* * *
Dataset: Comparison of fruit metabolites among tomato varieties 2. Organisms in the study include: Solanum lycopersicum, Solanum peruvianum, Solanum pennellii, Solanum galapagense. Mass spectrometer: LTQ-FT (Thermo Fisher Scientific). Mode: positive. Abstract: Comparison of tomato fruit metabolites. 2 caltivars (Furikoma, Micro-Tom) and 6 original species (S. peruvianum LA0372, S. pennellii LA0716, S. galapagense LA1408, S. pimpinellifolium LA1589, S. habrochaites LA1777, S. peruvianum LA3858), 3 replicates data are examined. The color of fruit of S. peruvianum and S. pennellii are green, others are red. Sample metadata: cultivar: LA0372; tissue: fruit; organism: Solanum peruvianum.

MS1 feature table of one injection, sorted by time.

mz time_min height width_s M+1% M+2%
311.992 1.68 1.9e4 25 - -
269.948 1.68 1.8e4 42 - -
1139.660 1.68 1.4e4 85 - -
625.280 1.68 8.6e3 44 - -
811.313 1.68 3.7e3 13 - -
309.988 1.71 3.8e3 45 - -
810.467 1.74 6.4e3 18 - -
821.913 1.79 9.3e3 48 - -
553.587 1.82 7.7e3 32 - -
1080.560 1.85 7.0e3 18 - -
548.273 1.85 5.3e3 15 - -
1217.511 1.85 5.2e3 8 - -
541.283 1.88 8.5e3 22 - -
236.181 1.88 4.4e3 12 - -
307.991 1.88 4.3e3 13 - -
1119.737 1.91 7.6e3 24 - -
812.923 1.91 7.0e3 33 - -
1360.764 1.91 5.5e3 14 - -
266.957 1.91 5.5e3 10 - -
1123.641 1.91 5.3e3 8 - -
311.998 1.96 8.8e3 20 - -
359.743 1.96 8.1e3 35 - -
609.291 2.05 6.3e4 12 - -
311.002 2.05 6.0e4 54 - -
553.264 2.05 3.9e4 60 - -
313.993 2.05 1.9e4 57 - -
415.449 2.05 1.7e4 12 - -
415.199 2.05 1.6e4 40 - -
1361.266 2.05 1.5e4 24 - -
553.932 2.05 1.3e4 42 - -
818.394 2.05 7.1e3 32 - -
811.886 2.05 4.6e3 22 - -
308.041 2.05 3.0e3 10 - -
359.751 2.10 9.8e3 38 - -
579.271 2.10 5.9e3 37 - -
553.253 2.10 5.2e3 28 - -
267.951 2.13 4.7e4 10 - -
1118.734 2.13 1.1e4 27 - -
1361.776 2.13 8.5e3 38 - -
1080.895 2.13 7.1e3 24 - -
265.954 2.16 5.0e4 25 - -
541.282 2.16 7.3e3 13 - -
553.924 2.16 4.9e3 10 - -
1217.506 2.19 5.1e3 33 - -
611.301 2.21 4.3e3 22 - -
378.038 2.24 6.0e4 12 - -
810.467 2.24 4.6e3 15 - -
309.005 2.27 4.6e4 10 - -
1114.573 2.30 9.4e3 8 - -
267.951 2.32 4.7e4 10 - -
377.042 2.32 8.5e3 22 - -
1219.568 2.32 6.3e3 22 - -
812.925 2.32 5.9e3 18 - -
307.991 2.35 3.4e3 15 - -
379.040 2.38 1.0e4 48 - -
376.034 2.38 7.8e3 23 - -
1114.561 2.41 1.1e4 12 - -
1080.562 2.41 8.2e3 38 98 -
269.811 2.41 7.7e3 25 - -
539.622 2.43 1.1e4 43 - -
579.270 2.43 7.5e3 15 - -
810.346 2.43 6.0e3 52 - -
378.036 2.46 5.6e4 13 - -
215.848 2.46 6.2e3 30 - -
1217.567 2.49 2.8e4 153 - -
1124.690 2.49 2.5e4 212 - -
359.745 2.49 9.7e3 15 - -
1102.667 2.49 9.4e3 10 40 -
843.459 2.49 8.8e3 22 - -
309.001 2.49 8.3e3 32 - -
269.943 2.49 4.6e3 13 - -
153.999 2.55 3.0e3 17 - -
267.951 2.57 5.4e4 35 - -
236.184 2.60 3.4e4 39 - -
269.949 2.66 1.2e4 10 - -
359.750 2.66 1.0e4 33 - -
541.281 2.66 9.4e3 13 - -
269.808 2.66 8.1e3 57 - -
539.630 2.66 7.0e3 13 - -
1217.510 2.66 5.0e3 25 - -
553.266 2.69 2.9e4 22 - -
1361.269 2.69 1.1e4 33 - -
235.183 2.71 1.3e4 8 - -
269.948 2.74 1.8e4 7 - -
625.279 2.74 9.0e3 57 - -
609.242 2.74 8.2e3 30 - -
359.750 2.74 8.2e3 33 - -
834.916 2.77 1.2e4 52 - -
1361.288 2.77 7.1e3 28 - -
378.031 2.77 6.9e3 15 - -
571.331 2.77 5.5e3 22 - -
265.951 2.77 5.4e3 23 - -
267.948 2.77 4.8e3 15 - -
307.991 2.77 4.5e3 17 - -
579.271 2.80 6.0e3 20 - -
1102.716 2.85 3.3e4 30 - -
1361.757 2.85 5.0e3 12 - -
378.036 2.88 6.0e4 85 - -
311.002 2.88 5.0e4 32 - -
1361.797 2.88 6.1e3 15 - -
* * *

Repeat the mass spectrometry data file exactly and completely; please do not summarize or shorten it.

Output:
Dataset: Comparison of fruit metabolites among tomato varieties 2. Organisms in the study include: Solanum lycopersicum, Solanum peruvianum, Solanum pennellii, Solanum galapagense. Mass spectrometer: LTQ-FT (Thermo Fisher Scientific). Mode: positive. Abstract: Comparison of tomato fruit metabolites. 2 caltivars (Furikoma, Micro-Tom) and 6 original species (S. peruvianum LA0372, S. pennellii LA0716, S. galapagense LA1408, S. pimpinellifolium LA1589, S. habrochaites LA1777, S. peruvianum LA3858), 3 replicates data are examined. The color of fruit of S. peruvianum and S. pennellii are green, others are red. Sample metadata: cultivar: LA0372; tissue: fruit; organism: Solanum peruvianum.

MS1 feature table of one injection, sorted by time.

mz time_min height width_s M+1% M+2%
311.992 1.68 1.9e4 25 - -
269.948 1.68 1.8e4 42 - -
1139.660 1.68 1.4e4 85 - -
625.280 1.68 8.6e3 44 - -
811.313 1.68 3.7e3 13 - -
309.988 1.71 3.8e3 45 - -
810.467 1.74 6.4e3 18 - -
821.913 1.79 9.3e3 48 - -
553.587 1.82 7.7e3 32 - -
1080.560 1.85 7.0e3 18 - -
548.273 1.85 5.3e3 15 - -
1217.511 1.85 5.2e3 8 - -
541.283 1.88 8.5e3 22 - -
236.181 1.88 4.4e3 12 - -
307.991 1.88 4.3e3 13 - -
1119.737 1.91 7.6e3 24 - -
812.923 1.91 7.0e3 33 - -
1360.764 1.91 5.5e3 14 - -
266.957 1.91 5.5e3 10 - -
1123.641 1.91 5.3e3 8 - -
311.998 1.96 8.8e3 20 - -
359.743 1.96 8.1e3 35 - -
609.291 2.05 6.3e4 12 - -
311.002 2.05 6.0e4 54 - -
553.264 2.05 3.9e4 60 - -
313.993 2.05 1.9e4 57 - -
415.449 2.05 1.7e4 12 - -
415.199 2.05 1.6e4 40 - -
1361.266 2.05 1.5e4 24 - -
553.932 2.05 1.3e4 42 - -
818.394 2.05 7.1e3 32 - -
811.886 2.05 4.6e3 22 - -
308.041 2.05 3.0e3 10 - -
359.751 2.10 9.8e3 38 - -
579.271 2.10 5.9e3 37 - -
553.253 2.10 5.2e3 28 - -
267.951 2.13 4.7e4 10 - -
1118.734 2.13 1.1e4 27 - -
1361.776 2.13 8.5e3 38 - -
1080.895 2.13 7.1e3 24 - -
265.954 2.16 5.0e4 25 - -
541.282 2.16 7.3e3 13 - -
553.924 2.16 4.9e3 10 - -
1217.506 2.19 5.1e3 33 - -
611.301 2.21 4.3e3 22 - -
378.038 2.24 6.0e4 12 - -
810.467 2.24 4.6e3 15 - -
309.005 2.27 4.6e4 10 - -
1114.573 2.30 9.4e3 8 - -
267.951 2.32 4.7e4 10 - -
377.042 2.32 8.5e3 22 - -
1219.568 2.32 6.3e3 22 - -
812.925 2.32 5.9e3 18 - -
307.991 2.35 3.4e3 15 - -
379.040 2.38 1.0e4 48 - -
376.034 2.38 7.8e3 23 - -
1114.561 2.41 1.1e4 12 - -
1080.562 2.41 8.2e3 38 98 -
269.811 2.41 7.7e3 25 - -
539.622 2.43 1.1e4 43 - -
579.270 2.43 7.5e3 15 - -
810.346 2.43 6.0e3 52 - -
378.036 2.46 5.6e4 13 - -
215.848 2.46 6.2e3 30 - -
1217.567 2.49 2.8e4 153 - -
1124.690 2.49 2.5e4 212 - -
359.745 2.49 9.7e3 15 - -
1102.667 2.49 9.4e3 10 40 -
843.459 2.49 8.8e3 22 - -
309.001 2.49 8.3e3 32 - -
269.943 2.49 4.6e3 13 - -
153.999 2.55 3.0e3 17 - -
267.951 2.57 5.4e4 35 - -
236.184 2.60 3.4e4 39 - -
269.949 2.66 1.2e4 10 - -
359.750 2.66 1.0e4 33 - -
541.281 2.66 9.4e3 13 - -
269.808 2.66 8.1e3 57 - -
539.630 2.66 7.0e3 13 - -
1217.510 2.66 5.0e3 25 - -
553.266 2.69 2.9e4 22 - -
1361.269 2.69 1.1e4 33 - -
235.183 2.71 1.3e4 8 - -
269.948 2.74 1.8e4 7 - -
625.279 2.74 9.0e3 57 - -
609.242 2.74 8.2e3 30 - -
359.750 2.74 8.2e3 33 - -
834.916 2.77 1.2e4 52 - -
1361.288 2.77 7.1e3 28 - -
378.031 2.77 6.9e3 15 - -
571.331 2.77 5.5e3 22 - -
265.951 2.77 5.4e3 23 - -
267.948 2.77 4.8e3 15 - -
307.991 2.77 4.5e3 17 - -
579.271 2.80 6.0e3 20 - -
1102.716 2.85 3.3e4 30 - -
1361.757 2.85 5.0e3 12 - -
378.036 2.88 6.0e4 85 - -
311.002 2.88 5.0e4 32 - -
1361.797 2.88 6.1e3 15 - -